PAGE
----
Since July saw the official end of our time in Suriname, we’ve been spending our month-long Home Leave traipsing around the country, visiting loved ones and preparing for our move back to ‘Merica, where we’ll be posted to the D.C. area. Our trails took us from D.C. to Michigan to Indiana to Texas, seeing treasured family and friends all along the way. Continue reading “Texas: There’s No Place Like Home”

Father’s Day

 

On this Father’s Day, I think (unsurprisingly) about my dad, who’s really always been my hero. As a little girl I looked up to him completely… and honestly, none of that’s changed now that I’m a girl all grown up, and moved (at times very, very far) away from home.

My dad has given me many things. A sense of safety and security in the loving family he helped build. A drive to learn, a strong work ethic. A penchant for adventure that’s stood me in good stead in my life married to a member of the U.S. Foreign Service. A love of the outdoor world that is so deeply rooted in me. My passion for all things water-related, that, as a surfer, swimmer, and ocean-enthusiast, I find to be at the very core of who I am as a person.

These mark but a few of the gifts my father has bequeathed me. But perhaps the one that is easiest to take for granted is the support he’s provided me as a writer. Many parents, I think, would’ve been tempted to herd me (out of love, of course) toward a more stable career. Instead, my dad listened to my ideas, read and edited my early (terrible) drafts, paid for writers’ conferences and even traveled with me to attend them. He’s believed in my dream even when I didn’t. And for this writer, there aren’t words enough to say thank you.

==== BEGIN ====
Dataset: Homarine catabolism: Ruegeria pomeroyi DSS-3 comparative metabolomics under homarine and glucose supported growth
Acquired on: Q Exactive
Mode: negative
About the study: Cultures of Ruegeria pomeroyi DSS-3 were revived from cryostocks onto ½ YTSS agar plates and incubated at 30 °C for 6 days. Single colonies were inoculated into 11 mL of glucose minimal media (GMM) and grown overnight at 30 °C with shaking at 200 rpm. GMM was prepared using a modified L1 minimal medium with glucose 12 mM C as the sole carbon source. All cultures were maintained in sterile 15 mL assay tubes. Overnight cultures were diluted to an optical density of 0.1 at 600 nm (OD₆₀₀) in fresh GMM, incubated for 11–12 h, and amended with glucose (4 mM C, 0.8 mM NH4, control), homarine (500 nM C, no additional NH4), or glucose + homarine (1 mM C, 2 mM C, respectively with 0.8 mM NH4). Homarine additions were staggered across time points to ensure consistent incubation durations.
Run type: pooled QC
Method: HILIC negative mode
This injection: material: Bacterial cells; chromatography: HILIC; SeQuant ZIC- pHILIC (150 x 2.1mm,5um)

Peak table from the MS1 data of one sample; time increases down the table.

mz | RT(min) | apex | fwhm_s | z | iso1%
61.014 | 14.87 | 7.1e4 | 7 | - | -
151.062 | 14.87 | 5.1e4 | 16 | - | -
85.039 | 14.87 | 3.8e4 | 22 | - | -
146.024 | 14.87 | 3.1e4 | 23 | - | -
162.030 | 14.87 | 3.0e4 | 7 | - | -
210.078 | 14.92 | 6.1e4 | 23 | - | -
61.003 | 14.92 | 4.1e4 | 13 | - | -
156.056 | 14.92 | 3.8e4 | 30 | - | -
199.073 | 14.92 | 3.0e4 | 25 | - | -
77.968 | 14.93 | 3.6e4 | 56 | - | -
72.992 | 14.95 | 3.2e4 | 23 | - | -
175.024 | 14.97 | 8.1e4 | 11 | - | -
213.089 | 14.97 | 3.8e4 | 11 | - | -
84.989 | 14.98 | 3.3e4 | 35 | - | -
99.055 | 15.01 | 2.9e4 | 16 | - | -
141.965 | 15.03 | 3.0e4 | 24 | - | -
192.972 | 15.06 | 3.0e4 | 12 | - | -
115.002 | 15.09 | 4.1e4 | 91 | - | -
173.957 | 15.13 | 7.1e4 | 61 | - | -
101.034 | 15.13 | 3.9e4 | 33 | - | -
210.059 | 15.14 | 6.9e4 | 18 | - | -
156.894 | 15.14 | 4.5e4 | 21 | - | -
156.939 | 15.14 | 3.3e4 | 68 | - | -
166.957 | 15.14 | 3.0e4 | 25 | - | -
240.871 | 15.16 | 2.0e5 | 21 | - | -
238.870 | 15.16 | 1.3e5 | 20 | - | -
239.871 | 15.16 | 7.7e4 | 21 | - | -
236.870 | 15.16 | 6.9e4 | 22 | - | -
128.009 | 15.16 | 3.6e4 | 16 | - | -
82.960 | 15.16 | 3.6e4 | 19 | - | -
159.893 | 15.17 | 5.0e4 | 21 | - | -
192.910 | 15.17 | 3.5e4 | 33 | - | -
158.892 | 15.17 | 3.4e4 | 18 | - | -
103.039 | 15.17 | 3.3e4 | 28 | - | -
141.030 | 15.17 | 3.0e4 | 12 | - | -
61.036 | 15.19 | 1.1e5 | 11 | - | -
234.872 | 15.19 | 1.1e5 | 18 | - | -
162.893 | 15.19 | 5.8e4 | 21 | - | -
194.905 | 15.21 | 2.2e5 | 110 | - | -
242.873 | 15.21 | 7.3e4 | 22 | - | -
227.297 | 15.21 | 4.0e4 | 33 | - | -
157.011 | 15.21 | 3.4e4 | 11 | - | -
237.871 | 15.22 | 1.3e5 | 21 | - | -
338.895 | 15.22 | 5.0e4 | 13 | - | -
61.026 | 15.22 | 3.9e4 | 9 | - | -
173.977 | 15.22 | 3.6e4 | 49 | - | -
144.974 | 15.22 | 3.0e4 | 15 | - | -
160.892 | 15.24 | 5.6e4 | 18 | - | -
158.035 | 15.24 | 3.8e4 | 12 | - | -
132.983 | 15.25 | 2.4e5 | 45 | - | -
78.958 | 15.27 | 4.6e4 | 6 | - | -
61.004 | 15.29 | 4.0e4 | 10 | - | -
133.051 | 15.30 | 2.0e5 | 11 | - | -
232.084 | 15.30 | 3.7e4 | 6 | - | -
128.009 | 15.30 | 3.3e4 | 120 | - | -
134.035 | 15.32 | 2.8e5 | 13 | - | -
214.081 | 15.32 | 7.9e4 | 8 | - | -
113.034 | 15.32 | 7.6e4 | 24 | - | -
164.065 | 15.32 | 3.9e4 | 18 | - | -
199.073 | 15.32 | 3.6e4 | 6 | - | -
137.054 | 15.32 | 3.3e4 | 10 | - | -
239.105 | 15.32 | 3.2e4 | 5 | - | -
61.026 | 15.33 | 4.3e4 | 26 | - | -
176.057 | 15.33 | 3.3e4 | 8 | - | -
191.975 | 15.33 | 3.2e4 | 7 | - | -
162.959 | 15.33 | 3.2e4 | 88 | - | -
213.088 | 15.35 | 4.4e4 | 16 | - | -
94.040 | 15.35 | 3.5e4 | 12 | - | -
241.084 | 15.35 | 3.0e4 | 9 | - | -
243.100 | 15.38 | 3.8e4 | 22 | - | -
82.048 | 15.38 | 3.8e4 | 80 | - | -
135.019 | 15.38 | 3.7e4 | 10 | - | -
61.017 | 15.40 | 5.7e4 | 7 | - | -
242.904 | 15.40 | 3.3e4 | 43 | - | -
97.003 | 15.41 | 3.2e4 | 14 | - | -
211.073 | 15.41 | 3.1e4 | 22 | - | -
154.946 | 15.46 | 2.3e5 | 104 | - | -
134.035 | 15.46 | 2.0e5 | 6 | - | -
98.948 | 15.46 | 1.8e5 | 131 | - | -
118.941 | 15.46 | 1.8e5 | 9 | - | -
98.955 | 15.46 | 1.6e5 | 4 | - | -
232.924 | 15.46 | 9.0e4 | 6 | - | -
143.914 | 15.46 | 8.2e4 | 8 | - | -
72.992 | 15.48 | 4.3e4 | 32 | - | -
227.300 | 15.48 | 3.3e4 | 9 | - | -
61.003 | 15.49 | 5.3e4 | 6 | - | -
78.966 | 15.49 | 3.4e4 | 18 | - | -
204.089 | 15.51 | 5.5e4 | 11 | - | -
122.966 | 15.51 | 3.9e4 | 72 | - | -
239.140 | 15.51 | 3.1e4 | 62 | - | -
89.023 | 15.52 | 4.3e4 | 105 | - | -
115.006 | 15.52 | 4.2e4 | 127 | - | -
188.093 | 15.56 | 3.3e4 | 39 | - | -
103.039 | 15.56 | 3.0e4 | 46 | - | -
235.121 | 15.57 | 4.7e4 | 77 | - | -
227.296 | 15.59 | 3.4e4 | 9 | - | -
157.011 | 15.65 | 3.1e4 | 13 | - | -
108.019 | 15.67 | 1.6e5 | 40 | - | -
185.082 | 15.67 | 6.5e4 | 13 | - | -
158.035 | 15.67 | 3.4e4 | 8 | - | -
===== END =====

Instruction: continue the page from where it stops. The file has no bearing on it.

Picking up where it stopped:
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Holi Phagwa 2018: Revenge of the Colors

It’s hard to believe it, but the husband and I are already 17 months into our two-year tour in Suriname. That’s a fair chunk of time, but for all we’ve experienced here, one activity still stands out as the clear winner: Holi Phagwa.

As I wrote in my first post on Phagwa, this festival is an important Hindu holiday marking the defeat of evil and the triumph of light. Celebrations are held annually in the Palm Garden park, with musical groups playing, food and beer for purchase, and a tiny train for the wee ones to ride.

My favorite part, however, is the excuse the holiday presents for chunking things (i.e., brilliantly-hued powder) at colleagues, family, and friends. I mean, as adults, how many of these chances do we get (at least without being carted off by the Five-0)? Continue reading “Holi Phagwa 2018: Revenge of the Colors”

Mail Call!

Anybody who’s ever lived far from home knows that receiving mail takes on a new–and rather enormous–significance. This was true when I left my beloved Texas for my mid-west college. And it’s even truer now that I live overseas.  I’m not the only one to feel this way, either: If ever you want to see a group of adults in suits sprint, just holler “mail call” in an Embassy. Then get out of the way. Otherwise, a herd of diplomats will run you down.

Ready to raise the giddiness level even higher? Well, just let this gal rip open a mystery envelope to find a book containing this: Continue reading “Mail Call!”